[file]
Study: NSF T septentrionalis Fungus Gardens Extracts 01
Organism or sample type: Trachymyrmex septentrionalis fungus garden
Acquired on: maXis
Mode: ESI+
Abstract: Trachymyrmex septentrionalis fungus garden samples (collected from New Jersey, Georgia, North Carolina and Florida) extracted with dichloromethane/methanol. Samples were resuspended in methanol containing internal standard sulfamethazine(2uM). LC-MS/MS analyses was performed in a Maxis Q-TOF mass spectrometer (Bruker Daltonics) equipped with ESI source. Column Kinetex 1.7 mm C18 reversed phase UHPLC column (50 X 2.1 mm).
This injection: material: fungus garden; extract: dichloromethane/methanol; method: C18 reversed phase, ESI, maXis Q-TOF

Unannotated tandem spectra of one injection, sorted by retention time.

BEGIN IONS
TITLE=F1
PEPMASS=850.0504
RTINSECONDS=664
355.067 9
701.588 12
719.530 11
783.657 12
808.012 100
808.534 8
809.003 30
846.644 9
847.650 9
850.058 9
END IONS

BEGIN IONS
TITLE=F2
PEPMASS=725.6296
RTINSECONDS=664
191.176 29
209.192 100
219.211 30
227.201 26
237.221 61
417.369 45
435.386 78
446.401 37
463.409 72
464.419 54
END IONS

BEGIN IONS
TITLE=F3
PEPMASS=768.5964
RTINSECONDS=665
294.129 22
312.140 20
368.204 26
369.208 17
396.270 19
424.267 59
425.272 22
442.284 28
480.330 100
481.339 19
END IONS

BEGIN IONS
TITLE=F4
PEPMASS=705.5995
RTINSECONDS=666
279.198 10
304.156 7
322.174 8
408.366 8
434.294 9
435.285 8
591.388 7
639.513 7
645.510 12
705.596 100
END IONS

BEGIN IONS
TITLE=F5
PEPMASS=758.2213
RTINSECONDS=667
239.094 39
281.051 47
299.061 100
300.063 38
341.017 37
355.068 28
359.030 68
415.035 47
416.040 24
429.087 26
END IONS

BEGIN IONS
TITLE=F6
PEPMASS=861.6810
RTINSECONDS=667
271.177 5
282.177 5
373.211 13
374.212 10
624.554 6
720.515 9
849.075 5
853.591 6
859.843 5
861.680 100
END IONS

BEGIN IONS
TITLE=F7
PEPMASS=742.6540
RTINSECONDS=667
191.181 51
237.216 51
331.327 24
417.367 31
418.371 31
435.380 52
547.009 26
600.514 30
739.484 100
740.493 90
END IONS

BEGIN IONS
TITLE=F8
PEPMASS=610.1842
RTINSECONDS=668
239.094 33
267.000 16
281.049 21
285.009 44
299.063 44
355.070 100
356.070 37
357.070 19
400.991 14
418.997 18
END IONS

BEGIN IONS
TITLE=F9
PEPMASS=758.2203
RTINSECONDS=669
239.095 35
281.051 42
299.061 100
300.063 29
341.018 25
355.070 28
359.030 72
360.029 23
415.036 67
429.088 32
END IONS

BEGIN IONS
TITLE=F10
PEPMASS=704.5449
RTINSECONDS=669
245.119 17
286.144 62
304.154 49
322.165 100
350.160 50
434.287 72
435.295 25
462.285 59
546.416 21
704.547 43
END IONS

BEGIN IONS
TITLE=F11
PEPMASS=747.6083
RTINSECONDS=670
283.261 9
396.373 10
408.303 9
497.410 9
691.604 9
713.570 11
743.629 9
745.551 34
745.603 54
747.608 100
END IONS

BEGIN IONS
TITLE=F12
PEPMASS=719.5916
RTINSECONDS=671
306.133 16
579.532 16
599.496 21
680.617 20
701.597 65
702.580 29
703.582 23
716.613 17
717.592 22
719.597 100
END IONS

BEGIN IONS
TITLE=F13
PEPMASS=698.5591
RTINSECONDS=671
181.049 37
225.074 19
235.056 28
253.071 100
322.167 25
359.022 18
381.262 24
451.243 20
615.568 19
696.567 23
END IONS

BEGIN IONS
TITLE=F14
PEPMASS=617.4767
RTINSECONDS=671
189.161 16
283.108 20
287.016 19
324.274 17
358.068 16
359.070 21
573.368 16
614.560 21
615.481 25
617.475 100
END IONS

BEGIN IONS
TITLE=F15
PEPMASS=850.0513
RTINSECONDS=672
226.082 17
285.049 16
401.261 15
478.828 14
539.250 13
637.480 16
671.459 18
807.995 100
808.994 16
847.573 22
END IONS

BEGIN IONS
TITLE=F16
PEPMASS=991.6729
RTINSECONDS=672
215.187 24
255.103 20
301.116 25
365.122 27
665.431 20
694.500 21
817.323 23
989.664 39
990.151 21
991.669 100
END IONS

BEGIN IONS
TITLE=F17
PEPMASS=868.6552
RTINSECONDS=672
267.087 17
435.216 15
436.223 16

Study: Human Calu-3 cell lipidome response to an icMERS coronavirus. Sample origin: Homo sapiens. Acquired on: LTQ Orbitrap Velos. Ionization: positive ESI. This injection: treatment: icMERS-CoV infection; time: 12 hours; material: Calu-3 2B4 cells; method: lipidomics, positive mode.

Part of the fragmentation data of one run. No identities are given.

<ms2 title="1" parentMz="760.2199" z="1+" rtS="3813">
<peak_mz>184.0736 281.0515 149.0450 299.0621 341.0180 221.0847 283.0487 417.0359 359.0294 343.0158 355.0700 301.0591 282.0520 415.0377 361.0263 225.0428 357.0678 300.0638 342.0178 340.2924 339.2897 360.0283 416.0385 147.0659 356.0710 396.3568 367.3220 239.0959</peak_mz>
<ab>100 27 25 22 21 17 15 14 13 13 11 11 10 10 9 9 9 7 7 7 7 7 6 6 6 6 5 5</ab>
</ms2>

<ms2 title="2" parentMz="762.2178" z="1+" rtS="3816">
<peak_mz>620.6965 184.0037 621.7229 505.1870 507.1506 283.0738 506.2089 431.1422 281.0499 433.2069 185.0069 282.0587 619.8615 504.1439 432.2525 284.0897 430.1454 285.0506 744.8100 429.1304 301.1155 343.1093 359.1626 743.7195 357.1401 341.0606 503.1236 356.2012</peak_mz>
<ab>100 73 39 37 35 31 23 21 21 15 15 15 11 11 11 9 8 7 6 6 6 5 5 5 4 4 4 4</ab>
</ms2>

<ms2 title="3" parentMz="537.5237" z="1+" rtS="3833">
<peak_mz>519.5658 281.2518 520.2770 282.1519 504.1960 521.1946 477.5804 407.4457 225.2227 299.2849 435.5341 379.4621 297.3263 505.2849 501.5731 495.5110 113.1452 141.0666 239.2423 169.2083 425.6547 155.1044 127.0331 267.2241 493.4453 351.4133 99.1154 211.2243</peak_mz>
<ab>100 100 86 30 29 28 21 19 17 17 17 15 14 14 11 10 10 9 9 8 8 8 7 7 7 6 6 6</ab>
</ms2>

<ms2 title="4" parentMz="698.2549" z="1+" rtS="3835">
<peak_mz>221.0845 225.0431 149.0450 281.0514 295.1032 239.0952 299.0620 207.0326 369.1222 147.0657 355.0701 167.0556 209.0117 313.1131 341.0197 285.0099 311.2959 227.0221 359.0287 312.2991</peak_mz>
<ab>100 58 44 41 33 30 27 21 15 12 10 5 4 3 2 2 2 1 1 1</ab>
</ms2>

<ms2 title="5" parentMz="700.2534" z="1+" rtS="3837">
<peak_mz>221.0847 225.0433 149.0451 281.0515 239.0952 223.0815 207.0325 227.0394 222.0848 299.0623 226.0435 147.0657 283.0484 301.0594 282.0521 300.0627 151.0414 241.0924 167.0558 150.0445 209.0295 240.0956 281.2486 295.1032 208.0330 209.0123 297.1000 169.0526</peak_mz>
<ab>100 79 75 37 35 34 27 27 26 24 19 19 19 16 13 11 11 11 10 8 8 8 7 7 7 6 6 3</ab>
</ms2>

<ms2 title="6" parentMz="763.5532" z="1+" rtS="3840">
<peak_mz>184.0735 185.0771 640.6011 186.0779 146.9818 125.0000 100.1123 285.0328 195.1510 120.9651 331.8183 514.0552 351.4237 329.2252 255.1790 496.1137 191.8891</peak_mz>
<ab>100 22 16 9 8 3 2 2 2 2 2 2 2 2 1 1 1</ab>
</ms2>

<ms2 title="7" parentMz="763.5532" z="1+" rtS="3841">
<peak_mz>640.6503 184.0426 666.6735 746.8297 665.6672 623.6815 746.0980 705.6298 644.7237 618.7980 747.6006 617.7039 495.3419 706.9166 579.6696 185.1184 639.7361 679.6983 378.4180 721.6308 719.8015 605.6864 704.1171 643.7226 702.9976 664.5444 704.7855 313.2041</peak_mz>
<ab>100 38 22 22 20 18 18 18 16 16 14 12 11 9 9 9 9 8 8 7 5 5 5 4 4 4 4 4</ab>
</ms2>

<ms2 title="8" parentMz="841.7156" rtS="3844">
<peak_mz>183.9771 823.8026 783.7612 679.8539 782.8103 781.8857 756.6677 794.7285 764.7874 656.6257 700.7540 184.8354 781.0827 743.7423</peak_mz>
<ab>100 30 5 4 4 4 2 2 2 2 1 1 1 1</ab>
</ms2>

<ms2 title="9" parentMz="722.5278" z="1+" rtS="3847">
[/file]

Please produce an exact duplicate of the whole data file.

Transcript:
Study: NSF T septentrionalis Fungus Gardens Extracts 01
Organism or sample type: Trachymyrmex septentrionalis fungus garden
Acquired on: maXis
Mode: ESI+
Abstract: Trachymyrmex septentrionalis fungus garden samples (collected from New Jersey, Georgia, North Carolina and Florida) extracted with dichloromethane/methanol. Samples were resuspended in methanol containing internal standard sulfamethazine(2uM). LC-MS/MS analyses was performed in a Maxis Q-TOF mass spectrometer (Bruker Daltonics) equipped with ESI source. Column Kinetex 1.7 mm C18 reversed phase UHPLC column (50 X 2.1 mm).
This injection: material: fungus garden; extract: dichloromethane/methanol; method: C18 reversed phase, ESI, maXis Q-TOF

Unannotated tandem spectra of one injection, sorted by retention time.

BEGIN IONS
TITLE=F1
PEPMASS=850.0504
RTINSECONDS=664
355.067 9
701.588 12
719.530 11
783.657 12
808.012 100
808.534 8
809.003 30
846.644 9
847.650 9
850.058 9
END IONS

BEGIN IONS
TITLE=F2
PEPMASS=725.6296
RTINSECONDS=664
191.176 29
209.192 100
219.211 30
227.201 26
237.221 61
417.369 45
435.386 78
446.401 37
463.409 72
464.419 54
END IONS

BEGIN IONS
TITLE=F3
PEPMASS=768.5964
RTINSECONDS=665
294.129 22
312.140 20
368.204 26
369.208 17
396.270 19
424.267 59
425.272 22
442.284 28
480.330 100
481.339 19
END IONS

BEGIN IONS
TITLE=F4
PEPMASS=705.5995
RTINSECONDS=666
279.198 10
304.156 7
322.174 8
408.366 8
434.294 9
435.285 8
591.388 7
639.513 7
645.510 12
705.596 100
END IONS

BEGIN IONS
TITLE=F5
PEPMASS=758.2213
RTINSECONDS=667
239.094 39
281.051 47
299.061 100
300.063 38
341.017 37
355.068 28
359.030 68
415.035 47
416.040 24
429.087 26
END IONS

BEGIN IONS
TITLE=F6
PEPMASS=861.6810
RTINSECONDS=667
271.177 5
282.177 5
373.211 13
374.212 10
624.554 6
720.515 9
849.075 5
853.591 6
859.843 5
861.680 100
END IONS

BEGIN IONS
TITLE=F7
PEPMASS=742.6540
RTINSECONDS=667
191.181 51
237.216 51
331.327 24
417.367 31
418.371 31
435.380 52
547.009 26
600.514 30
739.484 100
740.493 90
END IONS

BEGIN IONS
TITLE=F8
PEPMASS=610.1842
RTINSECONDS=668
239.094 33
267.000 16
281.049 21
285.009 44
299.063 44
355.070 100
356.070 37
357.070 19
400.991 14
418.997 18
END IONS

BEGIN IONS
TITLE=F9
PEPMASS=758.2203
RTINSECONDS=669
239.095 35
281.051 42
299.061 100
300.063 29
341.018 25
355.070 28
359.030 72
360.029 23
415.036 67
429.088 32
END IONS

BEGIN IONS
TITLE=F10
PEPMASS=704.5449
RTINSECONDS=669
245.119 17
286.144 62
304.154 49
322.165 100
350.160 50
434.287 72
435.295 25
462.285 59
546.416 21
704.547 43
END IONS

BEGIN IONS
TITLE=F11
PEPMASS=747.6083
RTINSECONDS=670
283.261 9
396.373 10
408.303 9
497.410 9
691.604 9
713.570 11
743.629 9
745.551 34
745.603 54
747.608 100
END IONS

BEGIN IONS
TITLE=F12
PEPMASS=719.5916
RTINSECONDS=671
306.133 16
579.532 16
599.496 21
680.617 20
701.597 65
702.580 29
703.582 23
716.613 17
717.592 22
719.597 100
END IONS

BEGIN IONS
TITLE=F13
PEPMASS=698.5591
RTINSECONDS=671
181.049 37
225.074 19
235.056 28
253.071 100
322.167 25
359.022 18
381.262 24
451.243 20
615.568 19
696.567 23
END IONS

BEGIN IONS
TITLE=F14
PEPMASS=617.4767
RTINSECONDS=671
189.161 16
283.108 20
287.016 19
324.274 17
358.068 16
359.070 21
573.368 16
614.560 21
615.481 25
617.475 100
END IONS

BEGIN IONS
TITLE=F15
PEPMASS=850.0513
RTINSECONDS=672
226.082 17
285.049 16
401.261 15
478.828 14
539.250 13
637.480 16
671.459 18
807.995 100
808.994 16
847.573 22
END IONS

BEGIN IONS
TITLE=F16
PEPMASS=991.6729
RTINSECONDS=672
215.187 24
255.103 20
301.116 25
365.122 27
665.431 20
694.500 21
817.323 23
989.664 39
990.151 21
991.669 100
END IONS

BEGIN IONS
TITLE=F17
PEPMASS=868.6552
RTINSECONDS=672
267.087 17
435.216 15
436.223 16

Study: Human Calu-3 cell lipidome response to an icMERS coronavirus. Sample origin: Homo sapiens. Acquired on: LTQ Orbitrap Velos. Ionization: positive ESI. This injection: treatment: icMERS-CoV infection; time: 12 hours; material: Calu-3 2B4 cells; method: lipidomics, positive mode.

Part of the fragmentation data of one run. No identities are given.

<ms2 title="1" parentMz="760.2199" z="1+" rtS="3813">
<peak_mz>184.0736 281.0515 149.0450 299.0621 341.0180 221.0847 283.0487 417.0359 359.0294 343.0158 355.0700 301.0591 282.0520 415.0377 361.0263 225.0428 357.0678 300.0638 342.0178 340.2924 339.2897 360.0283 416.0385 147.0659 356.0710 396.3568 367.3220 239.0959</peak_mz>
<ab>100 27 25 22 21 17 15 14 13 13 11 11 10 10 9 9 9 7 7 7 7 7 6 6 6 6 5 5</ab>
</ms2>

<ms2 title="2" parentMz="762.2178" z="1+" rtS="3816">
<peak_mz>620.6965 184.0037 621.7229 505.1870 507.1506 283.0738 506.2089 431.1422 281.0499 433.2069 185.0069 282.0587 619.8615 504.1439 432.2525 284.0897 430.1454 285.0506 744.8100 429.1304 301.1155 343.1093 359.1626 743.7195 357.1401 341.0606 503.1236 356.2012</peak_mz>
<ab>100 73 39 37 35 31 23 21 21 15 15 15 11 11 11 9 8 7 6 6 6 5 5 5 4 4 4 4</ab>
</ms2>

<ms2 title="3" parentMz="537.5237" z="1+" rtS="3833">
<peak_mz>519.5658 281.2518 520.2770 282.1519 504.1960 521.1946 477.5804 407.4457 225.2227 299.2849 435.5341 379.4621 297.3263 505.2849 501.5731 495.5110 113.1452 141.0666 239.2423 169.2083 425.6547 155.1044 127.0331 267.2241 493.4453 351.4133 99.1154 211.2243</peak_mz>
<ab>100 100 86 30 29 28 21 19 17 17 17 15 14 14 11 10 10 9 9 8 8 8 7 7 7 6 6 6</ab>
</ms2>

<ms2 title="4" parentMz="698.2549" z="1+" rtS="3835">
<peak_mz>221.0845 225.0431 149.0450 281.0514 295.1032 239.0952 299.0620 207.0326 369.1222 147.0657 355.0701 167.0556 209.0117 313.1131 341.0197 285.0099 311.2959 227.0221 359.0287 312.2991</peak_mz>
<ab>100 58 44 41 33 30 27 21 15 12 10 5 4 3 2 2 2 1 1 1</ab>
</ms2>

<ms2 title="5" parentMz="700.2534" z="1+" rtS="3837">
<peak_mz>221.0847 225.0433 149.0451 281.0515 239.0952 223.0815 207.0325 227.0394 222.0848 299.0623 226.0435 147.0657 283.0484 301.0594 282.0521 300.0627 151.0414 241.0924 167.0558 150.0445 209.0295 240.0956 281.2486 295.1032 208.0330 209.0123 297.1000 169.0526</peak_mz>
<ab>100 79 75 37 35 34 27 27 26 24 19 19 19 16 13 11 11 11 10 8 8 8 7 7 7 6 6 3</ab>
</ms2>

<ms2 title="6" parentMz="763.5532" z="1+" rtS="3840">
<peak_mz>184.0735 185.0771 640.6011 186.0779 146.9818 125.0000 100.1123 285.0328 195.1510 120.9651 331.8183 514.0552 351.4237 329.2252 255.1790 496.1137 191.8891</peak_mz>
<ab>100 22 16 9 8 3 2 2 2 2 2 2 2 2 1 1 1</ab>
</ms2>

<ms2 title="7" parentMz="763.5532" z="1+" rtS="3841">
<peak_mz>640.6503 184.0426 666.6735 746.8297 665.6672 623.6815 746.0980 705.6298 644.7237 618.7980 747.6006 617.7039 495.3419 706.9166 579.6696 185.1184 639.7361 679.6983 378.4180 721.6308 719.8015 605.6864 704.1171 643.7226 702.9976 664.5444 704.7855 313.2041</peak_mz>
<ab>100 38 22 22 20 18 18 18 16 16 14 12 11 9 9 9 9 8 8 7 5 5 5 4 4 4 4 4</ab>
</ms2>

<ms2 title="8" parentMz="841.7156" rtS="3844">
<peak_mz>183.9771 823.8026 783.7612 679.8539 782.8103 781.8857 756.6677 794.7285 764.7874 656.6257 700.7540 184.8354 781.0827 743.7423</peak_mz>
<ab>100 30 5 4 4 4 2 2 2 2 1 1 1 1</ab>
</ms2>

<ms2 title="9" parentMz="722.5278" z="1+" rtS="3847">